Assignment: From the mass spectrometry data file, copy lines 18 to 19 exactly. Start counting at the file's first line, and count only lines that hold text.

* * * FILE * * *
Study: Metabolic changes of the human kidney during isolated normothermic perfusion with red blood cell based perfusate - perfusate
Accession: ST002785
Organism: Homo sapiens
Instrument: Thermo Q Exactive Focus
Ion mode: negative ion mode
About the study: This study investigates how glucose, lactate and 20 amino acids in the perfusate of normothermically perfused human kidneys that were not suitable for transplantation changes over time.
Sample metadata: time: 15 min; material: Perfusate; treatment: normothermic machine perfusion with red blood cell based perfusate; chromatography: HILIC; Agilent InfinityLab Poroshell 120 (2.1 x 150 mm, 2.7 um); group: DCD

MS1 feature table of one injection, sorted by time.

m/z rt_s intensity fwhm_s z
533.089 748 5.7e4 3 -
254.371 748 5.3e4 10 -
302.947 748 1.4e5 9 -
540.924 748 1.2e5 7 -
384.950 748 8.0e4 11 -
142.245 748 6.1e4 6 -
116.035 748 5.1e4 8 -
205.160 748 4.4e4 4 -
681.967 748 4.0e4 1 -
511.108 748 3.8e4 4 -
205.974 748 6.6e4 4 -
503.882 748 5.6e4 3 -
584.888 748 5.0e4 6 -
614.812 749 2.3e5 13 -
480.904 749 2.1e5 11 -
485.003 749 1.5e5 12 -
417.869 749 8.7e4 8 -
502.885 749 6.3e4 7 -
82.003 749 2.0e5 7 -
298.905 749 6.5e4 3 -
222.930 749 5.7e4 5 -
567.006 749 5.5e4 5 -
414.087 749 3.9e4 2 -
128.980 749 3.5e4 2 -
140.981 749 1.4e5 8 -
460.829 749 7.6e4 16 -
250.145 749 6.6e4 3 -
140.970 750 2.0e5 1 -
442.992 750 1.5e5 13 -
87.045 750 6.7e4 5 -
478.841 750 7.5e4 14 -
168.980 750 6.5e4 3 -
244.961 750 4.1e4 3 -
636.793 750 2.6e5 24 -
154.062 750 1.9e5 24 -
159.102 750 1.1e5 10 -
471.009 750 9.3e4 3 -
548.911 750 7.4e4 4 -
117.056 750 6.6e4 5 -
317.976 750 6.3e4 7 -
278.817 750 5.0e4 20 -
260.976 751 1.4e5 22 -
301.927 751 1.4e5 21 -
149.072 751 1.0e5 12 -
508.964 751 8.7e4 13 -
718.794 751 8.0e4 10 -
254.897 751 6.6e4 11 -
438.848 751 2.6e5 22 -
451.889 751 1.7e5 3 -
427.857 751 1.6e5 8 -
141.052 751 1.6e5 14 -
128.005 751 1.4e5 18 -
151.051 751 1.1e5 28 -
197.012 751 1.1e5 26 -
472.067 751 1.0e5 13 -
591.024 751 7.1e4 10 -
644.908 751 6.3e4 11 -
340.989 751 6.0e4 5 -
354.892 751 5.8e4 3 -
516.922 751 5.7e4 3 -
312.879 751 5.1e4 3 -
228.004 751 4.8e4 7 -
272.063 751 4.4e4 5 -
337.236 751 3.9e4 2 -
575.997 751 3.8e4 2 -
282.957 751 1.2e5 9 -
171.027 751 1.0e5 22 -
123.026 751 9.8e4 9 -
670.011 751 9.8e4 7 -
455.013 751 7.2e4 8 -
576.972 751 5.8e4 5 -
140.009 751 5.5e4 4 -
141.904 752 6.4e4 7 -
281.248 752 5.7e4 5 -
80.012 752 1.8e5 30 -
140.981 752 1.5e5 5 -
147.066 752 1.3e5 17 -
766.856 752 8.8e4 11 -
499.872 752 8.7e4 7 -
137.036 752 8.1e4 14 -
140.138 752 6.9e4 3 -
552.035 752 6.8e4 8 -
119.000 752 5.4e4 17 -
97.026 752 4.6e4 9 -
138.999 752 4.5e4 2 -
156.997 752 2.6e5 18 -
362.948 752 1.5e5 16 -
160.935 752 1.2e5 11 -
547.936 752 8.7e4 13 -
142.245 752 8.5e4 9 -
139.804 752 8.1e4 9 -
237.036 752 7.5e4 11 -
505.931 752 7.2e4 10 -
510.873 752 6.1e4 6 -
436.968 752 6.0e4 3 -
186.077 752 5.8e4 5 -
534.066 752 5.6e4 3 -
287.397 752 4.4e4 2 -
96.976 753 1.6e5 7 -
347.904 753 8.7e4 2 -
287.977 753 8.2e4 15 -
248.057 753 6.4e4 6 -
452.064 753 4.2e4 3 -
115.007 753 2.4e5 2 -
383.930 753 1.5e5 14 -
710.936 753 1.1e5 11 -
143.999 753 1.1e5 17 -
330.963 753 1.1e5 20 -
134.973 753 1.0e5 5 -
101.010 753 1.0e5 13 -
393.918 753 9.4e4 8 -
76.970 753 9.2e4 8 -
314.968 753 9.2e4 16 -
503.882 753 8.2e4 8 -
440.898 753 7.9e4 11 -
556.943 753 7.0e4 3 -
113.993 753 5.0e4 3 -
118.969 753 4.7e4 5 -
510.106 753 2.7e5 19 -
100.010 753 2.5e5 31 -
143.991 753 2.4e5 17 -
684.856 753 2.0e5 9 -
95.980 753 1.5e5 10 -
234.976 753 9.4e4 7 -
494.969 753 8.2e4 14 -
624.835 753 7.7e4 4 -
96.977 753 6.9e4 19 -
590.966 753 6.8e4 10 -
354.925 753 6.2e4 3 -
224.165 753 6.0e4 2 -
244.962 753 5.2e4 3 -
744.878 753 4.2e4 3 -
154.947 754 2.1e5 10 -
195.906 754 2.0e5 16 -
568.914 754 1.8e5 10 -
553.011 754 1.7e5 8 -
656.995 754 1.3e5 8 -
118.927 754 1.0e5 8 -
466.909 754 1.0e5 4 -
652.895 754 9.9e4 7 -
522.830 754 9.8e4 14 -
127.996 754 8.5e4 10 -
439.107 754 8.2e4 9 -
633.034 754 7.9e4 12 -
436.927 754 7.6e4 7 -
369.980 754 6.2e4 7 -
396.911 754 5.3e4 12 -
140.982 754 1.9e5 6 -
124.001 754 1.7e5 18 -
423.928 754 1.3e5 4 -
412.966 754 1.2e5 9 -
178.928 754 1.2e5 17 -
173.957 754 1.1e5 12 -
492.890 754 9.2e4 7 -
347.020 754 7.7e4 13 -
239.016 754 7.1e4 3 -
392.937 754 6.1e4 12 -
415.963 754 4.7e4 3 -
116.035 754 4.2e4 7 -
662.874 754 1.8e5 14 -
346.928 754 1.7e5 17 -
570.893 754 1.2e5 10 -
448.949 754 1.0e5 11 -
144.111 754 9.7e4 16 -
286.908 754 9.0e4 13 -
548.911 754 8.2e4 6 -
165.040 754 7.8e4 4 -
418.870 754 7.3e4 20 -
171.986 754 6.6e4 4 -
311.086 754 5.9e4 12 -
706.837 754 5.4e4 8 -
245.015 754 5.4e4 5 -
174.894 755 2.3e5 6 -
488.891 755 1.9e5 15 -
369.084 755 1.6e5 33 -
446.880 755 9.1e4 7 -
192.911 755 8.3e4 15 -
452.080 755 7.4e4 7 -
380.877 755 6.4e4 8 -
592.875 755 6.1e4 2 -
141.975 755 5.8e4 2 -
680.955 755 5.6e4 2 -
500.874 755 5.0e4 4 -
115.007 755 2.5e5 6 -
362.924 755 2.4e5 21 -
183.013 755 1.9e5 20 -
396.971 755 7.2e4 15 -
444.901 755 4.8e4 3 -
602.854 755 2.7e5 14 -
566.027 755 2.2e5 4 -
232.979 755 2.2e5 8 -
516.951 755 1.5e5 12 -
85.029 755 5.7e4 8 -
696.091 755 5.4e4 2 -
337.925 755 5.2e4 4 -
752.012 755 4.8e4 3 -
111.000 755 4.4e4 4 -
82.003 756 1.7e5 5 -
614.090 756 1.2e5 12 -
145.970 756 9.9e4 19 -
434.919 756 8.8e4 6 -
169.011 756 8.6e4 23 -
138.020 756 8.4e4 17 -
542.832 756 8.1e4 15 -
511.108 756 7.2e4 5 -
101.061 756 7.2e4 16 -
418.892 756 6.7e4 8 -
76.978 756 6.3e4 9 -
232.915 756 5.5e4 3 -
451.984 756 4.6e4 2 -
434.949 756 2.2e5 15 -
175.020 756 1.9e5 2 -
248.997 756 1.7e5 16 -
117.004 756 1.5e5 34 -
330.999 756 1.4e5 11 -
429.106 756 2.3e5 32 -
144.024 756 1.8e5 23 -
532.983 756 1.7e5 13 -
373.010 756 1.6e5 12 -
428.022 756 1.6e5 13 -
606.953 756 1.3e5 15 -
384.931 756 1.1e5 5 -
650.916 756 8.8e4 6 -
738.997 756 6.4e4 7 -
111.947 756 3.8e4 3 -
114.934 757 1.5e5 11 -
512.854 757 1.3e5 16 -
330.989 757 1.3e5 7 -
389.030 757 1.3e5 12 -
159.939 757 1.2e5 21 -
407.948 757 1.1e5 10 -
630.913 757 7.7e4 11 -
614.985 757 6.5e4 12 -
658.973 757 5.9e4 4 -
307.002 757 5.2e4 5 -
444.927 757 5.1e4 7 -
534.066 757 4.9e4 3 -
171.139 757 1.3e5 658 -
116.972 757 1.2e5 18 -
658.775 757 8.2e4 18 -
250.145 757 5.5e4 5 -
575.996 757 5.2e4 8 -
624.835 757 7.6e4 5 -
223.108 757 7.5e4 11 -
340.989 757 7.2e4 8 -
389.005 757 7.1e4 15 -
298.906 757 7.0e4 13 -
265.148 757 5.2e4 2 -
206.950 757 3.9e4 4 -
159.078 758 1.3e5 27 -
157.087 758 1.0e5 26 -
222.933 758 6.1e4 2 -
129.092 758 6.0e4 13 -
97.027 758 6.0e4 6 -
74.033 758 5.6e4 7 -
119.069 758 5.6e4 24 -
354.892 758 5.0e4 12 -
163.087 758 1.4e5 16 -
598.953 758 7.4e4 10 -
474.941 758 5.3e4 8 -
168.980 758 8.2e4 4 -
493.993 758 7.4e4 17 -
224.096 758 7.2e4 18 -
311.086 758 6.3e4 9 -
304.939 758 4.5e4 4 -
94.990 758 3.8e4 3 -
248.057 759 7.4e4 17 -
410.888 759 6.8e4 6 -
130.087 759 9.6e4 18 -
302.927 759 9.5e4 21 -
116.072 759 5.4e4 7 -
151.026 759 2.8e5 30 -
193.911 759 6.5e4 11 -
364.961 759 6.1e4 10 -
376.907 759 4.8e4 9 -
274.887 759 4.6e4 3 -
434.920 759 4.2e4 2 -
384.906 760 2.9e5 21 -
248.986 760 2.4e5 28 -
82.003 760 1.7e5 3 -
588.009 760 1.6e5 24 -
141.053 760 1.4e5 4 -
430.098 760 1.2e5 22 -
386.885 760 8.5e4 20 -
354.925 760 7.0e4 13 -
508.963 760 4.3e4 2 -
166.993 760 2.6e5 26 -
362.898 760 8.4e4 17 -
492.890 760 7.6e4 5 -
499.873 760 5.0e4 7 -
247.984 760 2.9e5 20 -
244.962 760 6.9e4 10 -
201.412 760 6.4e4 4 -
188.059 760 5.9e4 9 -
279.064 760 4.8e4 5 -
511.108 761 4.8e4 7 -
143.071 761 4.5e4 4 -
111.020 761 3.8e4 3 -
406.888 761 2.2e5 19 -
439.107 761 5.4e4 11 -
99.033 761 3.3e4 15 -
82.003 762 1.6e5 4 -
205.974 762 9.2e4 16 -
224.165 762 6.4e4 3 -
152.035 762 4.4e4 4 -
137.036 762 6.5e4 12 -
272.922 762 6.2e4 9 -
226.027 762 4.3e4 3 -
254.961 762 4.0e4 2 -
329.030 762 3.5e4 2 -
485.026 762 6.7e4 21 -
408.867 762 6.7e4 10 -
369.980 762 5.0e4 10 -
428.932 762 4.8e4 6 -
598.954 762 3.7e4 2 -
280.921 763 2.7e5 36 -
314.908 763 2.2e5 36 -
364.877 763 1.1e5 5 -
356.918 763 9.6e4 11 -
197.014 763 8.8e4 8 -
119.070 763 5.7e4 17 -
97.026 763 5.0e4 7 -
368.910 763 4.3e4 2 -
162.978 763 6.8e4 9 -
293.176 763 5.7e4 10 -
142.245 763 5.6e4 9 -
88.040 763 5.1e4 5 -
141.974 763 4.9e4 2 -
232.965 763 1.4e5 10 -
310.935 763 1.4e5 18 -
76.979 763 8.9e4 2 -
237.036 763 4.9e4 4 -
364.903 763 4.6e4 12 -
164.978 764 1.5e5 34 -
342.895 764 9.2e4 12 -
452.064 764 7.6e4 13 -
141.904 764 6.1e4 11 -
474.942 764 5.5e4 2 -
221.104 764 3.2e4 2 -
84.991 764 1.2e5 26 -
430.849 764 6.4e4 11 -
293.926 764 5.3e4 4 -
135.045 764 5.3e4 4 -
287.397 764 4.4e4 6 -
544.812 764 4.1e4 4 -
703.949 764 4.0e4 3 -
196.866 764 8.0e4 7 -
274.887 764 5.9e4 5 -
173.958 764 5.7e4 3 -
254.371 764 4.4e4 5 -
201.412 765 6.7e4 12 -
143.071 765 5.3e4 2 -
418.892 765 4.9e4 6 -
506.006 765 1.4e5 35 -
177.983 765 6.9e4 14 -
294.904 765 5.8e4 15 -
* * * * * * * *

681.967 748 4.0e4 1 -
511.108 748 3.8e4 4 -